/ Asked by Latricia
I am writing a research paper for school and I also work performing job development activities for individuals. Some of my clients have criminal histories, and this has been a major problem with finding employment for them. Do employers often fear hiring someone with a criminal history? If so, why?
Answered by Mike, Hiring Expert at Avery Dennison Corporation, on Sunday, December 7, 2014
This is a really tough topic for many employers.  It really depends on the particular crime and it's relevancy to the particular job opportunity.  As an employer, hiring someone with a criminal background could open up a level of risk and liability that could put the employer at risk.  

For example, say an employer had a position for an outside sales rep that required a lot of travel by car.  Employers might not hire someone based upon a poor driving record, as it could put the employer at risk in the event that person gets in an accident on the job and causes harm to others.  If the employer ignored or failed to do their research on someone's background, it could open up the possibility of significant litigation.  

Typically, employers look at criminal history on a case by case basis based upon the position.  What is important is that the applicant is open and honest up front in the process.  If there is a surprise at the end of the recruiting process, it is often more of a deal-breaker than if it is brought up at the beginning.  

Hope this helps.

Answered by Dana, Hiring Expert at ManpowerGroup, on Thursday, December 11, 2014
Some employers do have internal policies about what kinds of convictions they will permit within their workforce, and what kinds of convictions will prevent a candidate from potentially being hired. This is determined in accordance with any applicable employment laws, and usually upheld under the guidance of the company's own HR and Legal teams.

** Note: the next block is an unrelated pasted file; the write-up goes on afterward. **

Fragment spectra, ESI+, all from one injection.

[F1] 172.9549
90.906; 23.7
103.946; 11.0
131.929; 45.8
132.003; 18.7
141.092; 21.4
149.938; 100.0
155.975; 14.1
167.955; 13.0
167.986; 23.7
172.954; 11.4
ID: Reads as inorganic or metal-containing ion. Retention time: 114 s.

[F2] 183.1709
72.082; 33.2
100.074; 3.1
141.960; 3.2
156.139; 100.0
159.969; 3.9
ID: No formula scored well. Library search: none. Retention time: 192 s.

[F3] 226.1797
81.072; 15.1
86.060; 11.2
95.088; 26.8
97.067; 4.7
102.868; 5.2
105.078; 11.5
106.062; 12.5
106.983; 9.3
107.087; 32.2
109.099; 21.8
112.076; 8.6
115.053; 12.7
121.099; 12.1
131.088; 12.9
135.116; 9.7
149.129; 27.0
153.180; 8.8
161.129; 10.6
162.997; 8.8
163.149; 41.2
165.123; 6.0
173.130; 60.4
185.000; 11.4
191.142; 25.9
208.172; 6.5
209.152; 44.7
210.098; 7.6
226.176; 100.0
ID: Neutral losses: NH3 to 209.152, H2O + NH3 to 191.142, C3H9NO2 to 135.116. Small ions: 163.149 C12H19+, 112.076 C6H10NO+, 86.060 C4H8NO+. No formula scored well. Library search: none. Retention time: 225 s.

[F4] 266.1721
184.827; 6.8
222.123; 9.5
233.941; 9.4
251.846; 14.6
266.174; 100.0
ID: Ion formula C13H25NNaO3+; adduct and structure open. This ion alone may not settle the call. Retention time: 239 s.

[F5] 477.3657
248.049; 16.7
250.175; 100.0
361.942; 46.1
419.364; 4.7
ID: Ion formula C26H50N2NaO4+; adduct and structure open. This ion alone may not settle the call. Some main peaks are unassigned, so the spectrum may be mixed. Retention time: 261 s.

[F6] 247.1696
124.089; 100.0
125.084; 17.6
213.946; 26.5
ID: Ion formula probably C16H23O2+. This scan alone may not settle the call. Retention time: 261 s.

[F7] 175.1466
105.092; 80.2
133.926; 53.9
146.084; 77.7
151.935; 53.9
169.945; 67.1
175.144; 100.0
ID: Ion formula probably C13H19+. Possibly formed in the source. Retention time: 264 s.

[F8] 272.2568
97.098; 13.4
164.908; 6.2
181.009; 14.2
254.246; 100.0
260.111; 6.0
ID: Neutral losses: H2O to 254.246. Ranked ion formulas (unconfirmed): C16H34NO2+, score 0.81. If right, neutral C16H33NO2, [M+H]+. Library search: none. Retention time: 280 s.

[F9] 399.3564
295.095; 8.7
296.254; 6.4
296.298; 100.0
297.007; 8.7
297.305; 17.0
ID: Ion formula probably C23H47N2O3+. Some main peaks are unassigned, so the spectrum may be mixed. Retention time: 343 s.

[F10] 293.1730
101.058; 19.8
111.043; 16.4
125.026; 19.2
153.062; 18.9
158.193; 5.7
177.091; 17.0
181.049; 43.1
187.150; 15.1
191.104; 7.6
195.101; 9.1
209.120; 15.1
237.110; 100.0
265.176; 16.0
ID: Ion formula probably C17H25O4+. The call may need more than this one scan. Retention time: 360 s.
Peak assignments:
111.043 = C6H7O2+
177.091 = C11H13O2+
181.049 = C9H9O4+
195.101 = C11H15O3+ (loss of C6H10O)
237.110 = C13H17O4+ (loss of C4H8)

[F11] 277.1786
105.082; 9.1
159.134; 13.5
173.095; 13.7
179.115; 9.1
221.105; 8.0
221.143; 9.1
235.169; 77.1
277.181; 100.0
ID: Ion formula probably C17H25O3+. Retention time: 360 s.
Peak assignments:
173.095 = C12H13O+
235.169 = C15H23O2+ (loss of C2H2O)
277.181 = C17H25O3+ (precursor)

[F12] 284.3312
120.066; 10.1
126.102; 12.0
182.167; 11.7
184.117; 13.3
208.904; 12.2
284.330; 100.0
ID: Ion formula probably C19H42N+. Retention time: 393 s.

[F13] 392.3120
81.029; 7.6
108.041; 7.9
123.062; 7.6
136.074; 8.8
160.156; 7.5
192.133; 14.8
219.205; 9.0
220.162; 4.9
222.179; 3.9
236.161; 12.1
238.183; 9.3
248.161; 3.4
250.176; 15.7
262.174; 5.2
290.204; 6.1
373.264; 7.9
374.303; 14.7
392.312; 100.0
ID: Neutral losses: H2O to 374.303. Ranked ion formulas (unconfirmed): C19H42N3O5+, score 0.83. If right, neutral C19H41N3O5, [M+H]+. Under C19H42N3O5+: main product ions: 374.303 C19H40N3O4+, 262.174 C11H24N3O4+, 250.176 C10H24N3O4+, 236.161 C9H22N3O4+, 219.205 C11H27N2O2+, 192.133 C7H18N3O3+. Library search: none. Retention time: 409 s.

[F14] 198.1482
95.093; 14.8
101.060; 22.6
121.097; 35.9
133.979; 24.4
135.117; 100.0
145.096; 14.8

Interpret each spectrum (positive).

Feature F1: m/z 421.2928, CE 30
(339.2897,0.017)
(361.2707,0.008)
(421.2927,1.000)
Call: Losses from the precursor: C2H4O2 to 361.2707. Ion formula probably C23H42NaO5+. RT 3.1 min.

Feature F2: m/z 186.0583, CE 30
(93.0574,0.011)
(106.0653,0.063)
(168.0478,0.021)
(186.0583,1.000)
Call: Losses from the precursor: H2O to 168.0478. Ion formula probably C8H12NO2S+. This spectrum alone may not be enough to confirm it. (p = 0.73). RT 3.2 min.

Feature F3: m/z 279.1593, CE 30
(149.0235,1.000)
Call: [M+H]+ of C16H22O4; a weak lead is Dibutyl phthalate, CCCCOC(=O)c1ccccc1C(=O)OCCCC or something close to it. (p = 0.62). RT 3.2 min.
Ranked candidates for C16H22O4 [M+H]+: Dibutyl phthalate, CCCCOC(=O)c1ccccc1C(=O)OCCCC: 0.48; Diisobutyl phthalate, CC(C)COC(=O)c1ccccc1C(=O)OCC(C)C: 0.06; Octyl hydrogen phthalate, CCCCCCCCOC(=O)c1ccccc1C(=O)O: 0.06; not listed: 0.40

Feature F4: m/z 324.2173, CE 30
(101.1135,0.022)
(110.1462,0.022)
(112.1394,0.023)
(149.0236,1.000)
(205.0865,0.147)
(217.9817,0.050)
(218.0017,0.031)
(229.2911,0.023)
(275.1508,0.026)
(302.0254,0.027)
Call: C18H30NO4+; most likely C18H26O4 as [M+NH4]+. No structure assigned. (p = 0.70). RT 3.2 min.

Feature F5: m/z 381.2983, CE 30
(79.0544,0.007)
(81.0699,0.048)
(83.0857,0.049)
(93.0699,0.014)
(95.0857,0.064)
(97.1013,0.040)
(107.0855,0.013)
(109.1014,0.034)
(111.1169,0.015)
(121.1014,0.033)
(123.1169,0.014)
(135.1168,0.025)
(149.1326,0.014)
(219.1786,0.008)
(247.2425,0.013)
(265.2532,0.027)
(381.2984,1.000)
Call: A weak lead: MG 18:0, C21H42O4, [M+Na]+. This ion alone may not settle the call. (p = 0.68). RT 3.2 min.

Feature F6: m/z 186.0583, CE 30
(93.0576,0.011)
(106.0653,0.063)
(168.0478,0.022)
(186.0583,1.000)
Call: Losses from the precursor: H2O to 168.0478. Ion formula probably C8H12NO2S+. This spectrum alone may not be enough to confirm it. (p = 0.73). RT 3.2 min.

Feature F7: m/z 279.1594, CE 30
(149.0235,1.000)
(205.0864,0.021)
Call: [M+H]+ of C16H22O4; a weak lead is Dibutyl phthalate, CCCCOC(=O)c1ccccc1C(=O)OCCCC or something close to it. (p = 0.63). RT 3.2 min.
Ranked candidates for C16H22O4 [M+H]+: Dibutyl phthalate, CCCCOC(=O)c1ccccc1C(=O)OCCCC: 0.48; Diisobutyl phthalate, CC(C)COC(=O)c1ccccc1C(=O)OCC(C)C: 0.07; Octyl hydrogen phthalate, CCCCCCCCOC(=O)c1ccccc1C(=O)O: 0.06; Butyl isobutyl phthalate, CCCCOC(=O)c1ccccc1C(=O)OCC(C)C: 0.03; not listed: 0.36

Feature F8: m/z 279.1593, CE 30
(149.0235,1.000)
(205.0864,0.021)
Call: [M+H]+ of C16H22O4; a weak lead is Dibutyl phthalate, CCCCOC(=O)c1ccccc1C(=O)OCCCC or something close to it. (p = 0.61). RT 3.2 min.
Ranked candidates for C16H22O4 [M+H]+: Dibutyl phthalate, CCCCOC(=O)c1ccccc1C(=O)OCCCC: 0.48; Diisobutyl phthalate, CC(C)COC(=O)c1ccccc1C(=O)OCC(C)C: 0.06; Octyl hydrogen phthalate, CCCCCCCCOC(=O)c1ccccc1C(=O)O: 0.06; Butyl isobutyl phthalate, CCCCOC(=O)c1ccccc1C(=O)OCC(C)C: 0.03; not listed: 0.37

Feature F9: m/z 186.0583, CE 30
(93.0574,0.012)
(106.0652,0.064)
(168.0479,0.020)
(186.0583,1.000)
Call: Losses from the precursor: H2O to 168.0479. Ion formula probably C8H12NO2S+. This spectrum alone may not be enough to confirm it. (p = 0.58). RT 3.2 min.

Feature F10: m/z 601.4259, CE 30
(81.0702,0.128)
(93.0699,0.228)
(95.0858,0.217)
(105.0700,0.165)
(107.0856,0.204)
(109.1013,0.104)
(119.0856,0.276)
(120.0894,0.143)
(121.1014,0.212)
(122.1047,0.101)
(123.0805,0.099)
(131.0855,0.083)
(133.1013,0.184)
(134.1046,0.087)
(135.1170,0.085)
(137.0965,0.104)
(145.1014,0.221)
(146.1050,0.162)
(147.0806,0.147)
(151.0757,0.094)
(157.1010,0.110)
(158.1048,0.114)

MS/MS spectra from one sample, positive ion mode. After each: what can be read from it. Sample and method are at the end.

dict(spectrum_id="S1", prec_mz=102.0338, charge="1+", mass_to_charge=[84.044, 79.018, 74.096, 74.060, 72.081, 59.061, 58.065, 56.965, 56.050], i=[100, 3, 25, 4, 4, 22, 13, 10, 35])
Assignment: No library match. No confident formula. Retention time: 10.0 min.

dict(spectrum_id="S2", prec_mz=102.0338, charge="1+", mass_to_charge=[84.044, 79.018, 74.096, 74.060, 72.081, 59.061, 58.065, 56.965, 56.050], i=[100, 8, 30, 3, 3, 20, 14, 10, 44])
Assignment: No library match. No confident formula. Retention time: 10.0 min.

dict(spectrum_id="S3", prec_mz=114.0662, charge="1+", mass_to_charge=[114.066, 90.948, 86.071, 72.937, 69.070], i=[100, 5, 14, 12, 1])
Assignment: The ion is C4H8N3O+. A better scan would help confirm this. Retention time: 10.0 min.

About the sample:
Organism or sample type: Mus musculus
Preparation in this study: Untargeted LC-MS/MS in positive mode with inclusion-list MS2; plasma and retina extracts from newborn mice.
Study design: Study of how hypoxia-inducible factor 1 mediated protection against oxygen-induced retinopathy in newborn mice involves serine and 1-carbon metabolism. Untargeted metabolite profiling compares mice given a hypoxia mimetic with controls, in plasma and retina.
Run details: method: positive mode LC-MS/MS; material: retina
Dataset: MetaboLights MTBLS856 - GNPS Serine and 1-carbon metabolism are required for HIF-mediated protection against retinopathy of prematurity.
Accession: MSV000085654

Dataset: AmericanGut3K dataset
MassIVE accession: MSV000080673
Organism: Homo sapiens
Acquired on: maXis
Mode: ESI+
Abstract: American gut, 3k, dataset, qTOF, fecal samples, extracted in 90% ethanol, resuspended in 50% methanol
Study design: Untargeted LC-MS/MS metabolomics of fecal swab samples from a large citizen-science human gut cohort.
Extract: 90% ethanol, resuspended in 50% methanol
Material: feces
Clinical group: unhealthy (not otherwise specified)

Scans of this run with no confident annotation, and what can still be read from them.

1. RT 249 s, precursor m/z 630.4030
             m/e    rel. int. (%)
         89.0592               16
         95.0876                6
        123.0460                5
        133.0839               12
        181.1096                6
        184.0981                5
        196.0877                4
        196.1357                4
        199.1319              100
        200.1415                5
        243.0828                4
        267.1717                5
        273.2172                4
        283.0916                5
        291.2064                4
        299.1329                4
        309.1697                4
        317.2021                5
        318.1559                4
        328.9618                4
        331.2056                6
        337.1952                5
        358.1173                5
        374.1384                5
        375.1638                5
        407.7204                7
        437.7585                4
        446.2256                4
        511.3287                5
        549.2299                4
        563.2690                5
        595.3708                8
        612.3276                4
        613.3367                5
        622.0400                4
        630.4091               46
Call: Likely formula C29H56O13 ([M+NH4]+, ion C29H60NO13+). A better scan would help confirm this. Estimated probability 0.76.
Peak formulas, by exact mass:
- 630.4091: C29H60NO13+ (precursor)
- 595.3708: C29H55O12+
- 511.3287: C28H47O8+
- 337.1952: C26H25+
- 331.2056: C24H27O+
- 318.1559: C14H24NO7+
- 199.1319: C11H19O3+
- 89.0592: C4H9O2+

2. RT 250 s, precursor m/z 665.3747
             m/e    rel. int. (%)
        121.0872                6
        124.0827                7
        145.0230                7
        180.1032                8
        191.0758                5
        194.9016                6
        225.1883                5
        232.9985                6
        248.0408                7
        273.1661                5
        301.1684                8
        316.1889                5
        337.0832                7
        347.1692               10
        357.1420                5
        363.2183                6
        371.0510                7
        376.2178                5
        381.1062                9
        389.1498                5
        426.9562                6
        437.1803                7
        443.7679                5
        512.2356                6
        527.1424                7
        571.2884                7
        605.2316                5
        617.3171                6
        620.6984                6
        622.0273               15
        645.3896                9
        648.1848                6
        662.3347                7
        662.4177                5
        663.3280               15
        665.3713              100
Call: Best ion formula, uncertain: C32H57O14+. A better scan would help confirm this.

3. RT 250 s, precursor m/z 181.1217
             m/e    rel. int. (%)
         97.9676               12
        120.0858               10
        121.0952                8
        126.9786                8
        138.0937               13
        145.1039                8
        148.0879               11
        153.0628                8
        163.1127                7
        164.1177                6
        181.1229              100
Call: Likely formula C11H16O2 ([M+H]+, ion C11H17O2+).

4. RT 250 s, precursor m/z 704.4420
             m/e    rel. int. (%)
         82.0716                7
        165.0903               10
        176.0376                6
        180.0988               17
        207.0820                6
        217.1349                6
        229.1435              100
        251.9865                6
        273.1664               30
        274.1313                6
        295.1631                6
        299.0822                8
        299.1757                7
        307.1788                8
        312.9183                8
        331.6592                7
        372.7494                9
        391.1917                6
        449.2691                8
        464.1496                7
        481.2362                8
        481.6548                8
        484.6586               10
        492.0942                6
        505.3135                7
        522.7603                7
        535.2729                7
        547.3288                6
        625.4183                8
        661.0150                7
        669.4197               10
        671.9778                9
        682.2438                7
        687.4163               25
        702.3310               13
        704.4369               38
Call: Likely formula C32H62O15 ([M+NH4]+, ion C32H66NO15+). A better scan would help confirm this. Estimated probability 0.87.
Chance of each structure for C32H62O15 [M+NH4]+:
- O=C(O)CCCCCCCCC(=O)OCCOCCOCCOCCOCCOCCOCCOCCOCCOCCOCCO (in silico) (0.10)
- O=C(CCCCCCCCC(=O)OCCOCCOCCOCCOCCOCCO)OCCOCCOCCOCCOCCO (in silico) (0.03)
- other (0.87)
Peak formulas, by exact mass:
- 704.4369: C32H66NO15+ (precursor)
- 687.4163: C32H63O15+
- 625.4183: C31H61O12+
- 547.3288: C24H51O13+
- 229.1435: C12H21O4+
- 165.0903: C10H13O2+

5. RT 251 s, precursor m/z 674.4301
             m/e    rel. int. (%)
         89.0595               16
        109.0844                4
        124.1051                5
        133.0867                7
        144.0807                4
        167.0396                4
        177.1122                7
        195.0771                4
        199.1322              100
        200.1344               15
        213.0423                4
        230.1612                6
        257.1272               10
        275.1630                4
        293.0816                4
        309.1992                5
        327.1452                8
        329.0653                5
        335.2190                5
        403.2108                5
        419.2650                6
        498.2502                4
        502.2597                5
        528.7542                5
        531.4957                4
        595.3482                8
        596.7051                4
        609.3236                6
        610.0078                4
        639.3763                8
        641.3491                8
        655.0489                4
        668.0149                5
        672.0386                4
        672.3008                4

To my knowledge, the decision regarding what kinds of criminal backgrounds are considered acceptable is often based on perceived risk, and whether or not an employee will be in a work environment with specific responsibilities that could be negatively impacted (i.e. a potential risky hire). It also may depend on whether or not the conviction will prevent the person from fulfilling the necessary job duties (e.g. a suspended license would keep someone from driving a company vehicle). 

See my previous Jobipedia response below, for more information and examples!

Answered by Steve, Hiring Expert at Caterpillar Inc., on Friday, January 9, 2015
For most employers, it is an issue of liability.  For example, if a company has a position open that requires someone to drive a vehicle, that company is likely not going to be interested in someone with a history of driving under the influence or reckless driving.  This would place that company at risk, so they avoid these situations.  Another example would be for someone who has been convicted of theft.  If they are being considered for a job in which they would would have access to company funds or other assets, the company would generally shy away from them because of the associated risk.

What generally causes the most issues for people with a criminal history is that candidate's failure to disclose their history to a potential employer.  There are many cases when someoene goes through the interview process and is offered a job, only to have that job offer rescinded because something comes up on their background check that they did not disclose to the company.  Even if it is something minor that is not related to the job, the fact that they did not disclose it creates a bigger issue because they are falsifying their background.   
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